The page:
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Sudanese await help after second day of tense ceasefire

Sudanese Army soldiers on a brick-blocked road in Khartoum on May 20, 2023.

Fighting eased but did not stop in Sudan on Wednesday, the second full day after a ceasefire brokered by the United States and Saudi Arabia. This has raised cautious hopes among the beleaguered civilians that relief corridors and escape routes will soon open.

Sporadic shelling still reverberates across the capital, but two foreign powers overseeing the week-long ceasefire said “fighting in Khartoum appears to be less intense” since it took effect late Monday. Stated.

But Washington and Riyadh expressed “concern” that the belligerents were trying to gain a military advantage to reach a ceasefire, pointing to reports that “demonstrate that both sides have violated the agreement.”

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Nevertheless, they stressed that preparations were underway to “provide life-saving assistance” to Sudanese citizens who have endured more than five weeks of fighting that have claimed the lives of more than 1,000 people.

The war erupted on April 15, sparking a frantic mass evacuation of thousands of foreigners and forcing more than one million Sudanese to flee their homes both within the country and across borders.

The battle involved military commander Abdel Fattah al-Burhan, the de facto leader of Sudan, and former Vice President Mohamed Mohammed, nicknamed “Hemeti”, who commands the militia’s Rapid Support Force (RSF). Mr. Hamdan Dagro confronts.

The chaos has forced millions to hide in their homes to hide from fighters and roaming marauders amid scorching summer heat, power outages, and desperate shortages of food, medicine, and other essentials. is hiding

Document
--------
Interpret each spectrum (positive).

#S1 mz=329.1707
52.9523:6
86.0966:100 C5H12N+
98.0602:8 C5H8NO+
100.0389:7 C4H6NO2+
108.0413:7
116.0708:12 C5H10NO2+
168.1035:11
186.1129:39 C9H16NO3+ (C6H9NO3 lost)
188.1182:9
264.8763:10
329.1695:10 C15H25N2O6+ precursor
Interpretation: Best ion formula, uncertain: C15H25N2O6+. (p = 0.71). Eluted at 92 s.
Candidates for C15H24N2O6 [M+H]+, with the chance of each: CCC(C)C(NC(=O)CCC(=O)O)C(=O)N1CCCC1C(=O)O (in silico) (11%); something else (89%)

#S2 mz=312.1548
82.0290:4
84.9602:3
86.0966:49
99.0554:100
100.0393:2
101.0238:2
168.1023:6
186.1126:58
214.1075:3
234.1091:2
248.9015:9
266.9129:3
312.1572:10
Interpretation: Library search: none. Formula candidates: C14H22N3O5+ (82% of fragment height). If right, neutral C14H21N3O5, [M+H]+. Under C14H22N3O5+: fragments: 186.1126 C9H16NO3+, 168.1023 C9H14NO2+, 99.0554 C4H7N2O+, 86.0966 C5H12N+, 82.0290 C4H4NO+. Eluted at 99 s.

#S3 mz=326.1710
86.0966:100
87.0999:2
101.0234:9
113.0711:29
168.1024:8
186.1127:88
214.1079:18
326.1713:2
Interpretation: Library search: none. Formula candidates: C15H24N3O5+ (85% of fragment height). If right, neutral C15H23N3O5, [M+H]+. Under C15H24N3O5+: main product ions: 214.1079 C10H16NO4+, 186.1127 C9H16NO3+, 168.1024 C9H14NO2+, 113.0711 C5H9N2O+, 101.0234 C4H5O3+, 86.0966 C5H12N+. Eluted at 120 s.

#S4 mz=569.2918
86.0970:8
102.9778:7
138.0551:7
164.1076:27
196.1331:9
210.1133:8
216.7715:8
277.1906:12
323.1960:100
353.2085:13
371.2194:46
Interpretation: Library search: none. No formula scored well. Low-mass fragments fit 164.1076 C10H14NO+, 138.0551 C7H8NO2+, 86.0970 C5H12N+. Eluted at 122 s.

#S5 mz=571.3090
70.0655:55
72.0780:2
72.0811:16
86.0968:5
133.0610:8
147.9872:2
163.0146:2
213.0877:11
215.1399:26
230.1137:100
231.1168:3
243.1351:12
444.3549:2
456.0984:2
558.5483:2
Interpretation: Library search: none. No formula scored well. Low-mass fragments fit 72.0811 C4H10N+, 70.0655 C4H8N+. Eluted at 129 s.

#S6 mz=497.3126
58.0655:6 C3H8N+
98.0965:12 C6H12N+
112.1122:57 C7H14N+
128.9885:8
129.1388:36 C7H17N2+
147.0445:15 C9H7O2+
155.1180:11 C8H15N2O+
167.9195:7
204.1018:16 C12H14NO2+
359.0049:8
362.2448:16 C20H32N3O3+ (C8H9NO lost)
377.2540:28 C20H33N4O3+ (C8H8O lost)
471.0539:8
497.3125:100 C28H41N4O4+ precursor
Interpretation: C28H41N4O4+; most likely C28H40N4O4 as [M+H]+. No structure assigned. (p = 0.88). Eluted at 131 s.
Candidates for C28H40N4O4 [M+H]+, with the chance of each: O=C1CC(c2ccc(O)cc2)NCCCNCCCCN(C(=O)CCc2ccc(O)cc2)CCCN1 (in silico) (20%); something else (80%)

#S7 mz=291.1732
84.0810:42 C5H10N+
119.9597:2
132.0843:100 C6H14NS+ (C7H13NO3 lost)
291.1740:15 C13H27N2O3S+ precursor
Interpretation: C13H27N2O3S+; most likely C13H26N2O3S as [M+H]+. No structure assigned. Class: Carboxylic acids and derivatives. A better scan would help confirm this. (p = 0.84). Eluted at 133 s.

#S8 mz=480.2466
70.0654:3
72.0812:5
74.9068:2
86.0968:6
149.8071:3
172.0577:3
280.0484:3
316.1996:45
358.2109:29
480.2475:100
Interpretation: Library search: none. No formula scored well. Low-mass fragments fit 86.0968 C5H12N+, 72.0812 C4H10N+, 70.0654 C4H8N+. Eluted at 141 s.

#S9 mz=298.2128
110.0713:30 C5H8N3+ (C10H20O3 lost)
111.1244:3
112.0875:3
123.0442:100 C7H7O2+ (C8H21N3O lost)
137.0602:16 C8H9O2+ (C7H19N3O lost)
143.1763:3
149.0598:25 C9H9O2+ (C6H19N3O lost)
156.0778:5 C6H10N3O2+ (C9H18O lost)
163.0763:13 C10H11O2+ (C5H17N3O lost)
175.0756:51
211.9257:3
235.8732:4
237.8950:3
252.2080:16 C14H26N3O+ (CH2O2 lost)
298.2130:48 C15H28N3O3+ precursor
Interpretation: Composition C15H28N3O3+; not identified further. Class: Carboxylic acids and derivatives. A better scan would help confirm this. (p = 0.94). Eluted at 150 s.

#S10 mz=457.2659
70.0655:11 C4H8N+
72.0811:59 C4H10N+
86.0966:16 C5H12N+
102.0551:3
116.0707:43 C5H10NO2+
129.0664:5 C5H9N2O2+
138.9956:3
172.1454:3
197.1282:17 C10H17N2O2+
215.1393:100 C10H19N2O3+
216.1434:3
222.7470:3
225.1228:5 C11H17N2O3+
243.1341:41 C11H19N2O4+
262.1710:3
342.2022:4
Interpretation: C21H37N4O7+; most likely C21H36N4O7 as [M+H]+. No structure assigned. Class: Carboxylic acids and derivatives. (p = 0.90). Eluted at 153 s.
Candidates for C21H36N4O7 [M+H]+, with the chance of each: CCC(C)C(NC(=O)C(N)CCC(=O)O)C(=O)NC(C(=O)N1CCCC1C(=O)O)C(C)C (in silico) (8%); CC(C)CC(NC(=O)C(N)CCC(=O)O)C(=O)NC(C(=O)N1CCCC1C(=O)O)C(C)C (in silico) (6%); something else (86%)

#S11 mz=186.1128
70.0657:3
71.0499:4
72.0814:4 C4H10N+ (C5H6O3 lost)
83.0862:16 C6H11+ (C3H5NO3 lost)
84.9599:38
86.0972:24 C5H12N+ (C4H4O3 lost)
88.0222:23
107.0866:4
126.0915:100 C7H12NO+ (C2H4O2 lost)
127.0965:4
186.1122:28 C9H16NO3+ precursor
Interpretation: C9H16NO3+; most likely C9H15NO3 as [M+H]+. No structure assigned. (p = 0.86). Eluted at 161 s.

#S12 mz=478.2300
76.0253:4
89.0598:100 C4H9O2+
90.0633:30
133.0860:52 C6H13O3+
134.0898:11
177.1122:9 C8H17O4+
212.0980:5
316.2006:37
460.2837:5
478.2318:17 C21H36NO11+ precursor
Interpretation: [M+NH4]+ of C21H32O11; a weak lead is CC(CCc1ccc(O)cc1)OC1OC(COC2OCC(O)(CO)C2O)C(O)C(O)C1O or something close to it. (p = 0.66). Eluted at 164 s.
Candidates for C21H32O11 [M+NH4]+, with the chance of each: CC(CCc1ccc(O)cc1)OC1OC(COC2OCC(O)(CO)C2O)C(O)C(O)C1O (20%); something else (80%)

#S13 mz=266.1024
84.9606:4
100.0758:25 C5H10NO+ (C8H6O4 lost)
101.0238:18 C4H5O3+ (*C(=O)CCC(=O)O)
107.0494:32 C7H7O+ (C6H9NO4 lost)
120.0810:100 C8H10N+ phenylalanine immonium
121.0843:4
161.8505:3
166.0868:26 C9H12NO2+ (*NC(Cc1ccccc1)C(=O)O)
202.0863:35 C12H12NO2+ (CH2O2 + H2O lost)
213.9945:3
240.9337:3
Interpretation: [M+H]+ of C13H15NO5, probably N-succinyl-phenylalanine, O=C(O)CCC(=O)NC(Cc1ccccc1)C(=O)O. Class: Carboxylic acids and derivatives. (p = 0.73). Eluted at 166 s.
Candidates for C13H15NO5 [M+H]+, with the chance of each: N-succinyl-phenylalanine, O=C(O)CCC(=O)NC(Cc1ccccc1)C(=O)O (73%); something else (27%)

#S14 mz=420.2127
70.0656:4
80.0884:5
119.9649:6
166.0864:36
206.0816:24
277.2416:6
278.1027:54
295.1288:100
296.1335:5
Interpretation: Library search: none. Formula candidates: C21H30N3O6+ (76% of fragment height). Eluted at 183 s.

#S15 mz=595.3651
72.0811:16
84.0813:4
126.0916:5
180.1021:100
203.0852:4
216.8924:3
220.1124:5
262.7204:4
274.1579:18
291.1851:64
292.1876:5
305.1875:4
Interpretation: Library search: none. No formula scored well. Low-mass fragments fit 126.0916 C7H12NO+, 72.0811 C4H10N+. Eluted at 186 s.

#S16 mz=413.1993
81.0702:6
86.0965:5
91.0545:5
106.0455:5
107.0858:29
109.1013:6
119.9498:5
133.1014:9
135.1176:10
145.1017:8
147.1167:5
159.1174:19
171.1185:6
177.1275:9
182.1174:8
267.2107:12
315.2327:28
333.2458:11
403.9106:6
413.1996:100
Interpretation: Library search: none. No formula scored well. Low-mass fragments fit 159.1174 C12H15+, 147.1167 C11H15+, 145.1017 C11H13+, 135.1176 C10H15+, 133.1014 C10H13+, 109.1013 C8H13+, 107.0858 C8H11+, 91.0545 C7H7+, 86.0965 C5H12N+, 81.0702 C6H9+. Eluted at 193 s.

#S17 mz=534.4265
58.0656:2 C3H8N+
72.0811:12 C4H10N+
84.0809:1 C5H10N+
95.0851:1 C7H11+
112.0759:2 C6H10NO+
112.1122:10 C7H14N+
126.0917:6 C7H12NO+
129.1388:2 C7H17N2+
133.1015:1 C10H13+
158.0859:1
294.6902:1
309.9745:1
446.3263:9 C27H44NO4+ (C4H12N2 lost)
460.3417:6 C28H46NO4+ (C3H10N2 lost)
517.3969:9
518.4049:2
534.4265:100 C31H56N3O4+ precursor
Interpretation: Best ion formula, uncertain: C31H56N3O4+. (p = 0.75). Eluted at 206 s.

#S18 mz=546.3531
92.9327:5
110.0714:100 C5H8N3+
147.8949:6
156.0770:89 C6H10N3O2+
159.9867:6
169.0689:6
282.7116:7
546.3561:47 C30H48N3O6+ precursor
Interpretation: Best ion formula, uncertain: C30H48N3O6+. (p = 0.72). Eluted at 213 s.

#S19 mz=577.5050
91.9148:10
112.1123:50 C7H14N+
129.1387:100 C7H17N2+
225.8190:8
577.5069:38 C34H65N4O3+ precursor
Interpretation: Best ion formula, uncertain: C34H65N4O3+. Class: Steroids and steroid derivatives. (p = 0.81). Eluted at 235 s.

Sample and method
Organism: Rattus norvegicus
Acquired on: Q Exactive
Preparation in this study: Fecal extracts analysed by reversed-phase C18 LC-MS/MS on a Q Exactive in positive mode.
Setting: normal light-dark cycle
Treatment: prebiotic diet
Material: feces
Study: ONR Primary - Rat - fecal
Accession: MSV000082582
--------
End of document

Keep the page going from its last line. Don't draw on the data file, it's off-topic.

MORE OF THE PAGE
“The whole country has been taken hostage,” said Raduan Neuser, a UN human rights expert in Sudan. “People feel lonely and abandoned.”

~ “Trajectory of Collapse” ~

Hopes of speedy relief from fighting and suffering were dampened by the fact that all previous series of ceasefires were soon broken, with both sides exchanging responsibility for breaches.

US Secretary of State Antony Brinken warned that “if the ceasefire is violated we will know” and promised “to hold violators accountable through sanctions and other means at our disposal”.

Meanwhile, large-scale exodus of Sudanese to neighboring countries, including Chad, Egypt and South Sudan, continues, and there are regional concerns that cross-border ethnic ties could spread conflict beyond borders. is causing

The death toll is particularly high in western Darfur, where around 300,000 people were killed in the early 2000s when Sudan’s then-dictator Omar al-Bashir liberated the notorious Janjaweed militia.

Recent violence in Ergeneina, West Darfur, has “completely burned down” all 86 refugee reception centers, leaving 85,000 of them on the move again, a UN agency has reported.

Sudan expert Alex de Waal warned that a “trajectory of state collapse” now threatens to “turn the whole of Sudan, including Khartoum, into something similar to Darfur 10-15 years ago.”

Noting Dagro’s roots in the Janjaweed, he said, “this is the environment where Hemeti thrives, where money and guns decide everything. This is Sudan’s future.”

~“Somalia Scenario”~

Meanwhile, especially in Khartoum and Darfur, medical aid workers have warned of acute shortages as fighting has destroyed, looted and even used most hospitals as fire stations.

“After one of the medical warehouses in Khartoum was looted, refrigerators were unplugged and medicines were taken out,” said Jan-Nicolas Armstrong Dangelser of the aid group Doctors Without Borders. “The entire cold chain has been destroyed, so the medicine is corrupt and cannot be used to treat anyone.”

“We are experiencing a violation of humanitarian principles, and the playing field for humanitarian workers is shrinking on a scale rarely seen before,” he added.

Like many Sudanese citizens, Yasser Abdelaziz, a civil servant in the northern town of Shendi, said he feared a war worse than other Middle East conflicts and similar to the turmoil seen elsewhere in the Horn of Africa. .

“I fear that the future scenario will not be Syria, Libya or Yemen, but Somalia, where people are driven by racism and tribalism,” he said.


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https://www.theaustralian.com.au/news/latest-news/sudanese-still-await-relief-on-day-two-of-tense-ceasefire/news-story/26665d7b88d8fbac36b041250ebb0b3e Sudanese await help after second day of tense ceasefire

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